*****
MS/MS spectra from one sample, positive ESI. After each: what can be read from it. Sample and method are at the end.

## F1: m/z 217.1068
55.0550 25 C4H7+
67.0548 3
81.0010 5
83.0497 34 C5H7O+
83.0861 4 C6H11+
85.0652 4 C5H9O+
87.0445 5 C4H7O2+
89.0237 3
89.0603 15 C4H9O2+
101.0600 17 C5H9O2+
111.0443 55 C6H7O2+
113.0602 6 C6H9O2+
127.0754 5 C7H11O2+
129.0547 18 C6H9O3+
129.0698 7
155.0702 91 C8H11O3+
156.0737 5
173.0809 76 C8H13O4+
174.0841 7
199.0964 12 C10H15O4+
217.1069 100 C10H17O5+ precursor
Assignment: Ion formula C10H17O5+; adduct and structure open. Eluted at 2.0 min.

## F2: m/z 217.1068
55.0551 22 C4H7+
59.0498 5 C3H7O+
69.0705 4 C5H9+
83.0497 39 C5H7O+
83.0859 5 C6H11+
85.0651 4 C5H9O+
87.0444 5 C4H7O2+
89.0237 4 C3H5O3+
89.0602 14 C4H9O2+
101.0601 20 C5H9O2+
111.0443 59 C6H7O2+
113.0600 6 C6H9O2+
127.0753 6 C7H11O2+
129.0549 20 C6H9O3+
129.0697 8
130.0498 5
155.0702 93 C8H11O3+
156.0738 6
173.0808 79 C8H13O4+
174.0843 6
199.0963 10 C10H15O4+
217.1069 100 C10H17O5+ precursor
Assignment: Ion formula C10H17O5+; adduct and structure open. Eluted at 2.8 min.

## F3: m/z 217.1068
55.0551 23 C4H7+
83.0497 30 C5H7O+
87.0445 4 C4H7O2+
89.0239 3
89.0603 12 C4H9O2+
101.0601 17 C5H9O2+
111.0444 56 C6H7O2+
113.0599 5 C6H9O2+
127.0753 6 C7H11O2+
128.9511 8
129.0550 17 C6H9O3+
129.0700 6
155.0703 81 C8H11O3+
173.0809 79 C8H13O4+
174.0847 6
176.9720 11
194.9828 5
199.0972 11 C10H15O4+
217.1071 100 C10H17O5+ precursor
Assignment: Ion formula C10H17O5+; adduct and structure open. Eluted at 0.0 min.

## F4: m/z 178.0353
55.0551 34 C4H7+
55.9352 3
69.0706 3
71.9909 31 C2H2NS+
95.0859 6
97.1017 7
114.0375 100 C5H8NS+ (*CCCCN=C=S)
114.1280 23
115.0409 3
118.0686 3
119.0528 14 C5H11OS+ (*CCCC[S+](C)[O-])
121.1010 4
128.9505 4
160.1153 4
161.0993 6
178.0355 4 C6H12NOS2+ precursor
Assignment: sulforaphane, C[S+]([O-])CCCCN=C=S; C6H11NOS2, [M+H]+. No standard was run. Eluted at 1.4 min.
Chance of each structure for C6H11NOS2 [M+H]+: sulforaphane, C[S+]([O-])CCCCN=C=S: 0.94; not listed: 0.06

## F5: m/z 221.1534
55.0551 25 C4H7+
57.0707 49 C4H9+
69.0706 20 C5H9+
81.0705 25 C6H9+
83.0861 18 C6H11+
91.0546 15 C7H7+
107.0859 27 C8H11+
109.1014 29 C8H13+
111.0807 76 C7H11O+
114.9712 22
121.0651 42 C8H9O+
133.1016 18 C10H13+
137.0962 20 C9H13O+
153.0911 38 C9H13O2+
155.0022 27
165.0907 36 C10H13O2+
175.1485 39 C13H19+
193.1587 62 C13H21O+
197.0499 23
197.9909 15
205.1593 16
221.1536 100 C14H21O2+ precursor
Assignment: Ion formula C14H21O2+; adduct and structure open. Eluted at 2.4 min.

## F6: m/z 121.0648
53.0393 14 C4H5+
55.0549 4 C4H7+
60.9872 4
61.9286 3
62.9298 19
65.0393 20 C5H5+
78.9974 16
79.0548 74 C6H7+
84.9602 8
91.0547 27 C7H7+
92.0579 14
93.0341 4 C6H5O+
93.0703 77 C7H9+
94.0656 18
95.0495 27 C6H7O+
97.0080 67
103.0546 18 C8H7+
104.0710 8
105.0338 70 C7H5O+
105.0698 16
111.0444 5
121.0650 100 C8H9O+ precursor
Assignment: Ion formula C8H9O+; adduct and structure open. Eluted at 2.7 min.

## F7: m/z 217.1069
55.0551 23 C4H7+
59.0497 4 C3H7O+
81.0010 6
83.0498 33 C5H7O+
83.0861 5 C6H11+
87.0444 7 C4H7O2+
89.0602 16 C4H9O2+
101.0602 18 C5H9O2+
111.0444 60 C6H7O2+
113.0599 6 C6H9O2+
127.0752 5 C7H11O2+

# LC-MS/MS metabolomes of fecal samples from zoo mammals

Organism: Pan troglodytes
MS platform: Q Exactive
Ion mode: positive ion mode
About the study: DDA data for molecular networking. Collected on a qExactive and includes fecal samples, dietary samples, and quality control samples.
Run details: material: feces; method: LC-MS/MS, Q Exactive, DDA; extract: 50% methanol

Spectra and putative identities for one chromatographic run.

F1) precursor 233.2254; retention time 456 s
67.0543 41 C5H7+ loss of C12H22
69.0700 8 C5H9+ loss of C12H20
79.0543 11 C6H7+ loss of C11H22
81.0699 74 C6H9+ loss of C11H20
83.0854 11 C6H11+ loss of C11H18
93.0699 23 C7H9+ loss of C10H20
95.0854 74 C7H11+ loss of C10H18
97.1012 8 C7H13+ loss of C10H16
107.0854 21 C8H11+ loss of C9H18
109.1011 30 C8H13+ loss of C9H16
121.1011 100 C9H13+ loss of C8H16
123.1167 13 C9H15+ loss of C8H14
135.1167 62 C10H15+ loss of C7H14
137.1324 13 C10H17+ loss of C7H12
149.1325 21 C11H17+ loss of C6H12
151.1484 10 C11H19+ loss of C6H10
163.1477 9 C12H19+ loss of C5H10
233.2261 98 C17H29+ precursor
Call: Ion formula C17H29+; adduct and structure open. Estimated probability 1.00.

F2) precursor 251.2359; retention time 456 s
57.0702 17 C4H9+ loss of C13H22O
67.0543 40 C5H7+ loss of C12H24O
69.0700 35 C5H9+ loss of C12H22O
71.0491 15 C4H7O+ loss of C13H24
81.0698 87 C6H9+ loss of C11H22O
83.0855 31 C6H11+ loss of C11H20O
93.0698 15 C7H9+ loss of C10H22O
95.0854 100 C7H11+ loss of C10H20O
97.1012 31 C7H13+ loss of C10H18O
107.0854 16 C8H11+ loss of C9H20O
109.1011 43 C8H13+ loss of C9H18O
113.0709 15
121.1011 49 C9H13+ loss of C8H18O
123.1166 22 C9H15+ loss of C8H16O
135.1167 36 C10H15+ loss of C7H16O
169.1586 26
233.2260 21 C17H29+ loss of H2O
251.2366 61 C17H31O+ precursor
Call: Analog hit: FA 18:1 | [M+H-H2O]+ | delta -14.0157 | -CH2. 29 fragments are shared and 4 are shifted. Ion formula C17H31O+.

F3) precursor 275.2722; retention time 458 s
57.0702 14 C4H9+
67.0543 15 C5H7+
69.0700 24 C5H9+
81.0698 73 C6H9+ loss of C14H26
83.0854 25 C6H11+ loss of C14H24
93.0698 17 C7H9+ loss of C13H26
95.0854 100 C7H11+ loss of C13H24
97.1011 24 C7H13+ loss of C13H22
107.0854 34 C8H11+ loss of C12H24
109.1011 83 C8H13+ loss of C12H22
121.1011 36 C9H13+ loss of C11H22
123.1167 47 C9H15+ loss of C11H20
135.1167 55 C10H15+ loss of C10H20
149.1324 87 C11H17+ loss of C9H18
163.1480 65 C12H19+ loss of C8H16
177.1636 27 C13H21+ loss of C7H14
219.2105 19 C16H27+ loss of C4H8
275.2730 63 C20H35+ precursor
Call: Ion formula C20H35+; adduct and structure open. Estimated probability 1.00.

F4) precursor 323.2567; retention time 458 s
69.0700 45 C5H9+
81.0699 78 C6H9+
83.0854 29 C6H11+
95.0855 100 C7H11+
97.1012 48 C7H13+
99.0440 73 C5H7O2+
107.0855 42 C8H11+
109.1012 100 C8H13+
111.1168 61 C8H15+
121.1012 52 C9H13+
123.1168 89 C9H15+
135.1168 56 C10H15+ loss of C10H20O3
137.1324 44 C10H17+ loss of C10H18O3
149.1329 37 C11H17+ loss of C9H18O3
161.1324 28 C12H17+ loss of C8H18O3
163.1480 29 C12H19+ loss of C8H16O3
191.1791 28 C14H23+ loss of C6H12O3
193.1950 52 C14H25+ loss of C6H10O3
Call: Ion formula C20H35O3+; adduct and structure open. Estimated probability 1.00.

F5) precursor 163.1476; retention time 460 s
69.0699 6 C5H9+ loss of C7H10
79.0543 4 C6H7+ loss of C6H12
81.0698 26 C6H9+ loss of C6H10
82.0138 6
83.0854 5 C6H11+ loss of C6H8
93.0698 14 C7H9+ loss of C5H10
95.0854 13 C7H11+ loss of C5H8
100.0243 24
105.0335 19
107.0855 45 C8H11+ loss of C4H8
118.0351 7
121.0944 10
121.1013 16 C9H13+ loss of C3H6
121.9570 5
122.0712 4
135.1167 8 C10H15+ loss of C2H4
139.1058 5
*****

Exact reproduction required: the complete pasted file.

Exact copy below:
MS/MS spectra from one sample, positive ESI. After each: what can be read from it. Sample and method are at the end.

## F1: m/z 217.1068
55.0550 25 C4H7+
67.0548 3
81.0010 5
83.0497 34 C5H7O+
83.0861 4 C6H11+
85.0652 4 C5H9O+
87.0445 5 C4H7O2+
89.0237 3
89.0603 15 C4H9O2+
101.0600 17 C5H9O2+
111.0443 55 C6H7O2+
113.0602 6 C6H9O2+
127.0754 5 C7H11O2+
129.0547 18 C6H9O3+
129.0698 7
155.0702 91 C8H11O3+
156.0737 5
173.0809 76 C8H13O4+
174.0841 7
199.0964 12 C10H15O4+
217.1069 100 C10H17O5+ precursor
Assignment: Ion formula C10H17O5+; adduct and structure open. Eluted at 2.0 min.

## F2: m/z 217.1068
55.0551 22 C4H7+
59.0498 5 C3H7O+
69.0705 4 C5H9+
83.0497 39 C5H7O+
83.0859 5 C6H11+
85.0651 4 C5H9O+
87.0444 5 C4H7O2+
89.0237 4 C3H5O3+
89.0602 14 C4H9O2+
101.0601 20 C5H9O2+
111.0443 59 C6H7O2+
113.0600 6 C6H9O2+
127.0753 6 C7H11O2+
129.0549 20 C6H9O3+
129.0697 8
130.0498 5
155.0702 93 C8H11O3+
156.0738 6
173.0808 79 C8H13O4+
174.0843 6
199.0963 10 C10H15O4+
217.1069 100 C10H17O5+ precursor
Assignment: Ion formula C10H17O5+; adduct and structure open. Eluted at 2.8 min.

## F3: m/z 217.1068
55.0551 23 C4H7+
83.0497 30 C5H7O+
87.0445 4 C4H7O2+
89.0239 3
89.0603 12 C4H9O2+
101.0601 17 C5H9O2+
111.0444 56 C6H7O2+
113.0599 5 C6H9O2+
127.0753 6 C7H11O2+
128.9511 8
129.0550 17 C6H9O3+
129.0700 6
155.0703 81 C8H11O3+
173.0809 79 C8H13O4+
174.0847 6
176.9720 11
194.9828 5
199.0972 11 C10H15O4+
217.1071 100 C10H17O5+ precursor
Assignment: Ion formula C10H17O5+; adduct and structure open. Eluted at 0.0 min.

## F4: m/z 178.0353
55.0551 34 C4H7+
55.9352 3
69.0706 3
71.9909 31 C2H2NS+
95.0859 6
97.1017 7
114.0375 100 C5H8NS+ (*CCCCN=C=S)
114.1280 23
115.0409 3
118.0686 3
119.0528 14 C5H11OS+ (*CCCC[S+](C)[O-])
121.1010 4
128.9505 4
160.1153 4
161.0993 6
178.0355 4 C6H12NOS2+ precursor
Assignment: sulforaphane, C[S+]([O-])CCCCN=C=S; C6H11NOS2, [M+H]+. No standard was run. Eluted at 1.4 min.
Chance of each structure for C6H11NOS2 [M+H]+: sulforaphane, C[S+]([O-])CCCCN=C=S: 0.94; not listed: 0.06

## F5: m/z 221.1534
55.0551 25 C4H7+
57.0707 49 C4H9+
69.0706 20 C5H9+
81.0705 25 C6H9+
83.0861 18 C6H11+
91.0546 15 C7H7+
107.0859 27 C8H11+
109.1014 29 C8H13+
111.0807 76 C7H11O+
114.9712 22
121.0651 42 C8H9O+
133.1016 18 C10H13+
137.0962 20 C9H13O+
153.0911 38 C9H13O2+
155.0022 27
165.0907 36 C10H13O2+
175.1485 39 C13H19+
193.1587 62 C13H21O+
197.0499 23
197.9909 15
205.1593 16
221.1536 100 C14H21O2+ precursor
Assignment: Ion formula C14H21O2+; adduct and structure open. Eluted at 2.4 min.

## F6: m/z 121.0648
53.0393 14 C4H5+
55.0549 4 C4H7+
60.9872 4
61.9286 3
62.9298 19
65.0393 20 C5H5+
78.9974 16
79.0548 74 C6H7+
84.9602 8
91.0547 27 C7H7+
92.0579 14
93.0341 4 C6H5O+
93.0703 77 C7H9+
94.0656 18
95.0495 27 C6H7O+
97.0080 67
103.0546 18 C8H7+
104.0710 8
105.0338 70 C7H5O+
105.0698 16
111.0444 5
121.0650 100 C8H9O+ precursor
Assignment: Ion formula C8H9O+; adduct and structure open. Eluted at 2.7 min.

## F7: m/z 217.1069
55.0551 23 C4H7+
59.0497 4 C3H7O+
81.0010 6
83.0498 33 C5H7O+
83.0861 5 C6H11+
87.0444 7 C4H7O2+
89.0602 16 C4H9O2+
101.0602 18 C5H9O2+
111.0444 60 C6H7O2+
113.0599 6 C6H9O2+
127.0752 5 C7H11O2+

# LC-MS/MS metabolomes of fecal samples from zoo mammals

Organism: Pan troglodytes
MS platform: Q Exactive
Ion mode: positive ion mode
About the study: DDA data for molecular networking. Collected on a qExactive and includes fecal samples, dietary samples, and quality control samples.
Run details: material: feces; method: LC-MS/MS, Q Exactive, DDA; extract: 50% methanol

Spectra and putative identities for one chromatographic run.

F1) precursor 233.2254; retention time 456 s
67.0543 41 C5H7+ loss of C12H22
69.0700 8 C5H9+ loss of C12H20
79.0543 11 C6H7+ loss of C11H22
81.0699 74 C6H9+ loss of C11H20
83.0854 11 C6H11+ loss of C11H18
93.0699 23 C7H9+ loss of C10H20
95.0854 74 C7H11+ loss of C10H18
97.1012 8 C7H13+ loss of C10H16
107.0854 21 C8H11+ loss of C9H18
109.1011 30 C8H13+ loss of C9H16
121.1011 100 C9H13+ loss of C8H16
123.1167 13 C9H15+ loss of C8H14
135.1167 62 C10H15+ loss of C7H14
137.1324 13 C10H17+ loss of C7H12
149.1325 21 C11H17+ loss of C6H12
151.1484 10 C11H19+ loss of C6H10
163.1477 9 C12H19+ loss of C5H10
233.2261 98 C17H29+ precursor
Call: Ion formula C17H29+; adduct and structure open. Estimated probability 1.00.

F2) precursor 251.2359; retention time 456 s
57.0702 17 C4H9+ loss of C13H22O
67.0543 40 C5H7+ loss of C12H24O
69.0700 35 C5H9+ loss of C12H22O
71.0491 15 C4H7O+ loss of C13H24
81.0698 87 C6H9+ loss of C11H22O
83.0855 31 C6H11+ loss of C11H20O
93.0698 15 C7H9+ loss of C10H22O
95.0854 100 C7H11+ loss of C10H20O
97.1012 31 C7H13+ loss of C10H18O
107.0854 16 C8H11+ loss of C9H20O
109.1011 43 C8H13+ loss of C9H18O
113.0709 15
121.1011 49 C9H13+ loss of C8H18O
123.1166 22 C9H15+ loss of C8H16O
135.1167 36 C10H15+ loss of C7H16O
169.1586 26
233.2260 21 C17H29+ loss of H2O
251.2366 61 C17H31O+ precursor
Call: Analog hit: FA 18:1 | [M+H-H2O]+ | delta -14.0157 | -CH2. 29 fragments are shared and 4 are shifted. Ion formula C17H31O+.

F3) precursor 275.2722; retention time 458 s
57.0702 14 C4H9+
67.0543 15 C5H7+
69.0700 24 C5H9+
81.0698 73 C6H9+ loss of C14H26
83.0854 25 C6H11+ loss of C14H24
93.0698 17 C7H9+ loss of C13H26
95.0854 100 C7H11+ loss of C13H24
97.1011 24 C7H13+ loss of C13H22
107.0854 34 C8H11+ loss of C12H24
109.1011 83 C8H13+ loss of C12H22
121.1011 36 C9H13+ loss of C11H22
123.1167 47 C9H15+ loss of C11H20
135.1167 55 C10H15+ loss of C10H20
149.1324 87 C11H17+ loss of C9H18
163.1480 65 C12H19+ loss of C8H16
177.1636 27 C13H21+ loss of C7H14
219.2105 19 C16H27+ loss of C4H8
275.2730 63 C20H35+ precursor
Call: Ion formula C20H35+; adduct and structure open. Estimated probability 1.00.

F4) precursor 323.2567; retention time 458 s
69.0700 45 C5H9+
81.0699 78 C6H9+
83.0854 29 C6H11+
95.0855 100 C7H11+
97.1012 48 C7H13+
99.0440 73 C5H7O2+
107.0855 42 C8H11+
109.1012 100 C8H13+
111.1168 61 C8H15+
121.1012 52 C9H13+
123.1168 89 C9H15+
135.1168 56 C10H15+ loss of C10H20O3
137.1324 44 C10H17+ loss of C10H18O3
149.1329 37 C11H17+ loss of C9H18O3
161.1324 28 C12H17+ loss of C8H18O3
163.1480 29 C12H19+ loss of C8H16O3
191.1791 28 C14H23+ loss of C6H12O3
193.1950 52 C14H25+ loss of C6H10O3
Call: Ion formula C20H35O3+; adduct and structure open. Estimated probability 1.00.

F5) precursor 163.1476; retention time 460 s
69.0699 6 C5H9+ loss of C7H10
79.0543 4 C6H7+ loss of C6H12
81.0698 26 C6H9+ loss of C6H10
82.0138 6
83.0854 5 C6H11+ loss of C6H8
93.0698 14 C7H9+ loss of C5H10
95.0854 13 C7H11+ loss of C5H8
100.0243 24
105.0335 19
107.0855 45 C8H11+ loss of C4H8
118.0351 7
121.0944 10
121.1013 16 C9H13+ loss of C3H6
121.9570 5
122.0712 4
135.1167 8 C10H15+ loss of C2H4
139.1058 5